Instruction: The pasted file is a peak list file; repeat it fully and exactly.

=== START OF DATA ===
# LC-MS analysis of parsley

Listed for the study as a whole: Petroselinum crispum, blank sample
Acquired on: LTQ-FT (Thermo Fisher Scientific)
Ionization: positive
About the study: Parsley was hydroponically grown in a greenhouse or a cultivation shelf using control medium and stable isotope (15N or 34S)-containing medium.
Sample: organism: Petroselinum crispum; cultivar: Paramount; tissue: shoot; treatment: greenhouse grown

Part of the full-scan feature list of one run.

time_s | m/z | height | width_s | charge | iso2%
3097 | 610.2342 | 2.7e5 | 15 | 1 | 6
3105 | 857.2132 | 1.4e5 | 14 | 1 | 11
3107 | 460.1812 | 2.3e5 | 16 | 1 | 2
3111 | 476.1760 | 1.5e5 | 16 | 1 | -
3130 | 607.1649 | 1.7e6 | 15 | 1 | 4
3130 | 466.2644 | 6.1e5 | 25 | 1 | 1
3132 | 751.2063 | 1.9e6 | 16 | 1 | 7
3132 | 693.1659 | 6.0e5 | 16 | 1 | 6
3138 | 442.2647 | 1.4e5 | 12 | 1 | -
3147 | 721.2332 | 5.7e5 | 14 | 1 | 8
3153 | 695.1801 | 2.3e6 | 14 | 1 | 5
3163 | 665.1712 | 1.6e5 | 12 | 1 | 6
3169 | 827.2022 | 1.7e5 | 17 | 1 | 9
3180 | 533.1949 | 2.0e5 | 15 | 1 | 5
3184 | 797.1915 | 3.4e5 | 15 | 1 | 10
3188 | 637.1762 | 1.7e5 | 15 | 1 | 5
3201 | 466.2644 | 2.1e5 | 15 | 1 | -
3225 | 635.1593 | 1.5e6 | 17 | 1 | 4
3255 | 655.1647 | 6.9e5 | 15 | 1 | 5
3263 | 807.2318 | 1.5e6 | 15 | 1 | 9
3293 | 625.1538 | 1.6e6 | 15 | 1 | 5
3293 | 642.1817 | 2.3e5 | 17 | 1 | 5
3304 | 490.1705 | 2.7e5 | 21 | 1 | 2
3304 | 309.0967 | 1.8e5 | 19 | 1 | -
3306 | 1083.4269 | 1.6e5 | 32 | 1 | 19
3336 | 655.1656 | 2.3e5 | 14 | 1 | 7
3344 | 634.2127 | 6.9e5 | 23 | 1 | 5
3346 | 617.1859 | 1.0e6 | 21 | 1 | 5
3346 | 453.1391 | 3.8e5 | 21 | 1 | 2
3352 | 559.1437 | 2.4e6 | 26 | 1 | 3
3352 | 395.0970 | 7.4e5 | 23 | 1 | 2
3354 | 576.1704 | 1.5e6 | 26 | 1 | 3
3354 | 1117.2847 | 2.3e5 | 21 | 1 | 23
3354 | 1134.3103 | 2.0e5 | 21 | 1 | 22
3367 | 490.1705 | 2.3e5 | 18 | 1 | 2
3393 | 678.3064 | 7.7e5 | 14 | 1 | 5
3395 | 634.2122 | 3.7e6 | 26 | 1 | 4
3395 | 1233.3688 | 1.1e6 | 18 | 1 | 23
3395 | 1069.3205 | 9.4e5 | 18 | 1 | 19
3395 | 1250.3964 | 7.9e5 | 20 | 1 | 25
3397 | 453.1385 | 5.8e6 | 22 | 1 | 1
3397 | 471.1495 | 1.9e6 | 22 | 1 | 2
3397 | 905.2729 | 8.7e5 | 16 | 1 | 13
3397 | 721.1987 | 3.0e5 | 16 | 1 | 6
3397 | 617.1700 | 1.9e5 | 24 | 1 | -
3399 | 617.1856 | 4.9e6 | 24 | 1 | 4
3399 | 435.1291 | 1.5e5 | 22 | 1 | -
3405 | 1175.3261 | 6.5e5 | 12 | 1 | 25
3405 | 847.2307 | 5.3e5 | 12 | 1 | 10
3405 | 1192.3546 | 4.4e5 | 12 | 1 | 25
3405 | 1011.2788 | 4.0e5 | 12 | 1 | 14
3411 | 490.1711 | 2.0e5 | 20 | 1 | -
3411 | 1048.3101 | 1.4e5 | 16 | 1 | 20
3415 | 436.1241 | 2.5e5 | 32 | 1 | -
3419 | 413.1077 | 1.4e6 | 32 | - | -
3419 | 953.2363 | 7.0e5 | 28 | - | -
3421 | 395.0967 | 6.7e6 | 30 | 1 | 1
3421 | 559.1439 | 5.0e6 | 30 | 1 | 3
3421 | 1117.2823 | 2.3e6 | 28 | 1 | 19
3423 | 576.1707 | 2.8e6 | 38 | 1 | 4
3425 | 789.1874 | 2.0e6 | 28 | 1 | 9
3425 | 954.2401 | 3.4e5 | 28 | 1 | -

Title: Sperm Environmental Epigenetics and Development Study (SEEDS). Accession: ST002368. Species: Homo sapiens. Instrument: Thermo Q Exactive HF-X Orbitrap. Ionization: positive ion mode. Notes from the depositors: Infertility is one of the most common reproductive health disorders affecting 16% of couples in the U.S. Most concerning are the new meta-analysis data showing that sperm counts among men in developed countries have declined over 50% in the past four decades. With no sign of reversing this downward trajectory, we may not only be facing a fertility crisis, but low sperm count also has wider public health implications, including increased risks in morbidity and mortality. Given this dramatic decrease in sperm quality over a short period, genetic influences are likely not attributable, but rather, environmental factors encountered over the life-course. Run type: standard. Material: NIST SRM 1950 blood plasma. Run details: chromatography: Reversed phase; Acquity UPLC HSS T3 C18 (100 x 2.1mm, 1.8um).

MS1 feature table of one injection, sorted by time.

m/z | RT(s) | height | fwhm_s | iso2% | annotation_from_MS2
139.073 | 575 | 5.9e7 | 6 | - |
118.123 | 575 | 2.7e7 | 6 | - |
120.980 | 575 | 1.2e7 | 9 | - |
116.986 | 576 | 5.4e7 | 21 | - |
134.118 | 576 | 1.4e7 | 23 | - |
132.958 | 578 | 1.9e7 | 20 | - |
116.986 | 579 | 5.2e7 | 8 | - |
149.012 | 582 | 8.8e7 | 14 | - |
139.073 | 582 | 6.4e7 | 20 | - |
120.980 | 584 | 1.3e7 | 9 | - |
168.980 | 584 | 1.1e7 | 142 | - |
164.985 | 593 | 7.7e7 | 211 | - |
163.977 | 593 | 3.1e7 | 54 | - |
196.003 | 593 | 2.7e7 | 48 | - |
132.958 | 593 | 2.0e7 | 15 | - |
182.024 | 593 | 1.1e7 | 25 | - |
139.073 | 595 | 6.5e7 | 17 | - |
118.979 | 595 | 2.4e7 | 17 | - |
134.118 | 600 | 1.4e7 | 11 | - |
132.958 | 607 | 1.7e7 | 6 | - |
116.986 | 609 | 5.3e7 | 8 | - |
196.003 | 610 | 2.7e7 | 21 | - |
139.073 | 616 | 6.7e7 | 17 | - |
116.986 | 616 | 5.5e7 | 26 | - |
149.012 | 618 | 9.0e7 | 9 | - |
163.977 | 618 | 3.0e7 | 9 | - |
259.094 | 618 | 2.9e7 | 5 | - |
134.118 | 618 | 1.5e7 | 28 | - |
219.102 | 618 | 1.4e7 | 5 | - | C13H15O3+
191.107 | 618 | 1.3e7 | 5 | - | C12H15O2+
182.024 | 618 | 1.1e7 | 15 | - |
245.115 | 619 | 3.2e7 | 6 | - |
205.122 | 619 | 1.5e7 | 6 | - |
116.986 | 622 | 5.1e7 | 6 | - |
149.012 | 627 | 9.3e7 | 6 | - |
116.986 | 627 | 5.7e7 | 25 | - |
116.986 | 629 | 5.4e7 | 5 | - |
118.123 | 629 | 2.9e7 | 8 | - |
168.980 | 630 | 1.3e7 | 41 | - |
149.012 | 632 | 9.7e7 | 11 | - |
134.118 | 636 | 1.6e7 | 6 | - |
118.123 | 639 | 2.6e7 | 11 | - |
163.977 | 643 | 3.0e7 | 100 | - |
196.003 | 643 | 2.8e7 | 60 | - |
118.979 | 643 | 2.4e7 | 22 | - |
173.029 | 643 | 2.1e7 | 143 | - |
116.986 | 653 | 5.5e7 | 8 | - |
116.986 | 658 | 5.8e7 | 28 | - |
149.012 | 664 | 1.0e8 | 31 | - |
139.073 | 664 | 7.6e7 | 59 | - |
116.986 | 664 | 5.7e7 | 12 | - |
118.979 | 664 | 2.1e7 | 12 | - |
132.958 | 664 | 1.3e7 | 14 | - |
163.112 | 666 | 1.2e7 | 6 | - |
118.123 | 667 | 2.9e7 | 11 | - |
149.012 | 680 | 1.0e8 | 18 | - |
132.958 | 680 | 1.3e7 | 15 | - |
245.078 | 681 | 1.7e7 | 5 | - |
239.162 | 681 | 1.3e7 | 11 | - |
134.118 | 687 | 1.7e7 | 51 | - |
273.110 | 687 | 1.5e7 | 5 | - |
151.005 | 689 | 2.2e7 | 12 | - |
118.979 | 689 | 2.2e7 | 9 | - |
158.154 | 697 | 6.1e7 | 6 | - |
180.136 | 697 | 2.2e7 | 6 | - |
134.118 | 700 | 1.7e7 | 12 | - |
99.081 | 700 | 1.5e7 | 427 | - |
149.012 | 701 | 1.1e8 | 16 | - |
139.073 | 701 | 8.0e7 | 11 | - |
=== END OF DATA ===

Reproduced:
# LC-MS analysis of parsley

Listed for the study as a whole: Petroselinum crispum, blank sample
Acquired on: LTQ-FT (Thermo Fisher Scientific)
Ionization: positive
About the study: Parsley was hydroponically grown in a greenhouse or a cultivation shelf using control medium and stable isotope (15N or 34S)-containing medium.
Sample: organism: Petroselinum crispum; cultivar: Paramount; tissue: shoot; treatment: greenhouse grown

Part of the full-scan feature list of one run.

time_s | m/z | height | width_s | charge | iso2%
3097 | 610.2342 | 2.7e5 | 15 | 1 | 6
3105 | 857.2132 | 1.4e5 | 14 | 1 | 11
3107 | 460.1812 | 2.3e5 | 16 | 1 | 2
3111 | 476.1760 | 1.5e5 | 16 | 1 | -
3130 | 607.1649 | 1.7e6 | 15 | 1 | 4
3130 | 466.2644 | 6.1e5 | 25 | 1 | 1
3132 | 751.2063 | 1.9e6 | 16 | 1 | 7
3132 | 693.1659 | 6.0e5 | 16 | 1 | 6
3138 | 442.2647 | 1.4e5 | 12 | 1 | -
3147 | 721.2332 | 5.7e5 | 14 | 1 | 8
3153 | 695.1801 | 2.3e6 | 14 | 1 | 5
3163 | 665.1712 | 1.6e5 | 12 | 1 | 6
3169 | 827.2022 | 1.7e5 | 17 | 1 | 9
3180 | 533.1949 | 2.0e5 | 15 | 1 | 5
3184 | 797.1915 | 3.4e5 | 15 | 1 | 10
3188 | 637.1762 | 1.7e5 | 15 | 1 | 5
3201 | 466.2644 | 2.1e5 | 15 | 1 | -
3225 | 635.1593 | 1.5e6 | 17 | 1 | 4
3255 | 655.1647 | 6.9e5 | 15 | 1 | 5
3263 | 807.2318 | 1.5e6 | 15 | 1 | 9
3293 | 625.1538 | 1.6e6 | 15 | 1 | 5
3293 | 642.1817 | 2.3e5 | 17 | 1 | 5
3304 | 490.1705 | 2.7e5 | 21 | 1 | 2
3304 | 309.0967 | 1.8e5 | 19 | 1 | -
3306 | 1083.4269 | 1.6e5 | 32 | 1 | 19
3336 | 655.1656 | 2.3e5 | 14 | 1 | 7
3344 | 634.2127 | 6.9e5 | 23 | 1 | 5
3346 | 617.1859 | 1.0e6 | 21 | 1 | 5
3346 | 453.1391 | 3.8e5 | 21 | 1 | 2
3352 | 559.1437 | 2.4e6 | 26 | 1 | 3
3352 | 395.0970 | 7.4e5 | 23 | 1 | 2
3354 | 576.1704 | 1.5e6 | 26 | 1 | 3
3354 | 1117.2847 | 2.3e5 | 21 | 1 | 23
3354 | 1134.3103 | 2.0e5 | 21 | 1 | 22
3367 | 490.1705 | 2.3e5 | 18 | 1 | 2
3393 | 678.3064 | 7.7e5 | 14 | 1 | 5
3395 | 634.2122 | 3.7e6 | 26 | 1 | 4
3395 | 1233.3688 | 1.1e6 | 18 | 1 | 23
3395 | 1069.3205 | 9.4e5 | 18 | 1 | 19
3395 | 1250.3964 | 7.9e5 | 20 | 1 | 25
3397 | 453.1385 | 5.8e6 | 22 | 1 | 1
3397 | 471.1495 | 1.9e6 | 22 | 1 | 2
3397 | 905.2729 | 8.7e5 | 16 | 1 | 13
3397 | 721.1987 | 3.0e5 | 16 | 1 | 6
3397 | 617.1700 | 1.9e5 | 24 | 1 | -
3399 | 617.1856 | 4.9e6 | 24 | 1 | 4
3399 | 435.1291 | 1.5e5 | 22 | 1 | -
3405 | 1175.3261 | 6.5e5 | 12 | 1 | 25
3405 | 847.2307 | 5.3e5 | 12 | 1 | 10
3405 | 1192.3546 | 4.4e5 | 12 | 1 | 25
3405 | 1011.2788 | 4.0e5 | 12 | 1 | 14
3411 | 490.1711 | 2.0e5 | 20 | 1 | -
3411 | 1048.3101 | 1.4e5 | 16 | 1 | 20
3415 | 436.1241 | 2.5e5 | 32 | 1 | -
3419 | 413.1077 | 1.4e6 | 32 | - | -
3419 | 953.2363 | 7.0e5 | 28 | - | -
3421 | 395.0967 | 6.7e6 | 30 | 1 | 1
3421 | 559.1439 | 5.0e6 | 30 | 1 | 3
3421 | 1117.2823 | 2.3e6 | 28 | 1 | 19
3423 | 576.1707 | 2.8e6 | 38 | 1 | 4
3425 | 789.1874 | 2.0e6 | 28 | 1 | 9
3425 | 954.2401 | 3.4e5 | 28 | 1 | -

Title: Sperm Environmental Epigenetics and Development Study (SEEDS). Accession: ST002368. Species: Homo sapiens. Instrument: Thermo Q Exactive HF-X Orbitrap. Ionization: positive ion mode. Notes from the depositors: Infertility is one of the most common reproductive health disorders affecting 16% of couples in the U.S. Most concerning are the new meta-analysis data showing that sperm counts among men in developed countries have declined over 50% in the past four decades. With no sign of reversing this downward trajectory, we may not only be facing a fertility crisis, but low sperm count also has wider public health implications, including increased risks in morbidity and mortality. Given this dramatic decrease in sperm quality over a short period, genetic influences are likely not attributable, but rather, environmental factors encountered over the life-course. Run type: standard. Material: NIST SRM 1950 blood plasma. Run details: chromatography: Reversed phase; Acquity UPLC HSS T3 C18 (100 x 2.1mm, 1.8um).

MS1 feature table of one injection, sorted by time.

m/z | RT(s) | height | fwhm_s | iso2% | annotation_from_MS2
139.073 | 575 | 5.9e7 | 6 | - |
118.123 | 575 | 2.7e7 | 6 | - |
120.980 | 575 | 1.2e7 | 9 | - |
116.986 | 576 | 5.4e7 | 21 | - |
134.118 | 576 | 1.4e7 | 23 | - |
132.958 | 578 | 1.9e7 | 20 | - |
116.986 | 579 | 5.2e7 | 8 | - |
149.012 | 582 | 8.8e7 | 14 | - |
139.073 | 582 | 6.4e7 | 20 | - |
120.980 | 584 | 1.3e7 | 9 | - |
168.980 | 584 | 1.1e7 | 142 | - |
164.985 | 593 | 7.7e7 | 211 | - |
163.977 | 593 | 3.1e7 | 54 | - |
196.003 | 593 | 2.7e7 | 48 | - |
132.958 | 593 | 2.0e7 | 15 | - |
182.024 | 593 | 1.1e7 | 25 | - |
139.073 | 595 | 6.5e7 | 17 | - |
118.979 | 595 | 2.4e7 | 17 | - |
134.118 | 600 | 1.4e7 | 11 | - |
132.958 | 607 | 1.7e7 | 6 | - |
116.986 | 609 | 5.3e7 | 8 | - |
196.003 | 610 | 2.7e7 | 21 | - |
139.073 | 616 | 6.7e7 | 17 | - |
116.986 | 616 | 5.5e7 | 26 | - |
149.012 | 618 | 9.0e7 | 9 | - |
163.977 | 618 | 3.0e7 | 9 | - |
259.094 | 618 | 2.9e7 | 5 | - |
134.118 | 618 | 1.5e7 | 28 | - |
219.102 | 618 | 1.4e7 | 5 | - | C13H15O3+
191.107 | 618 | 1.3e7 | 5 | - | C12H15O2+
182.024 | 618 | 1.1e7 | 15 | - |
245.115 | 619 | 3.2e7 | 6 | - |
205.122 | 619 | 1.5e7 | 6 | - |
116.986 | 622 | 5.1e7 | 6 | - |
149.012 | 627 | 9.3e7 | 6 | - |
116.986 | 627 | 5.7e7 | 25 | - |
116.986 | 629 | 5.4e7 | 5 | - |
118.123 | 629 | 2.9e7 | 8 | - |
168.980 | 630 | 1.3e7 | 41 | - |
149.012 | 632 | 9.7e7 | 11 | - |
134.118 | 636 | 1.6e7 | 6 | - |
118.123 | 639 | 2.6e7 | 11 | - |
163.977 | 643 | 3.0e7 | 100 | - |
196.003 | 643 | 2.8e7 | 60 | - |
118.979 | 643 | 2.4e7 | 22 | - |
173.029 | 643 | 2.1e7 | 143 | - |
116.986 | 653 | 5.5e7 | 8 | - |
116.986 | 658 | 5.8e7 | 28 | - |
149.012 | 664 | 1.0e8 | 31 | - |
139.073 | 664 | 7.6e7 | 59 | - |
116.986 | 664 | 5.7e7 | 12 | - |
118.979 | 664 | 2.1e7 | 12 | - |
132.958 | 664 | 1.3e7 | 14 | - |
163.112 | 666 | 1.2e7 | 6 | - |
118.123 | 667 | 2.9e7 | 11 | - |
149.012 | 680 | 1.0e8 | 18 | - |
132.958 | 680 | 1.3e7 | 15 | - |
245.078 | 681 | 1.7e7 | 5 | - |
239.162 | 681 | 1.3e7 | 11 | - |
134.118 | 687 | 1.7e7 | 51 | - |
273.110 | 687 | 1.5e7 | 5 | - |
151.005 | 689 | 2.2e7 | 12 | - |
118.979 | 689 | 2.2e7 | 9 | - |
158.154 | 697 | 6.1e7 | 6 | - |
180.136 | 697 | 2.2e7 | 6 | - |
134.118 | 700 | 1.7e7 | 12 | - |
99.081 | 700 | 1.5e7 | 427 | - |
149.012 | 701 | 1.1e8 | 16 | - |
139.073 | 701 | 8.0e7 | 11 | - |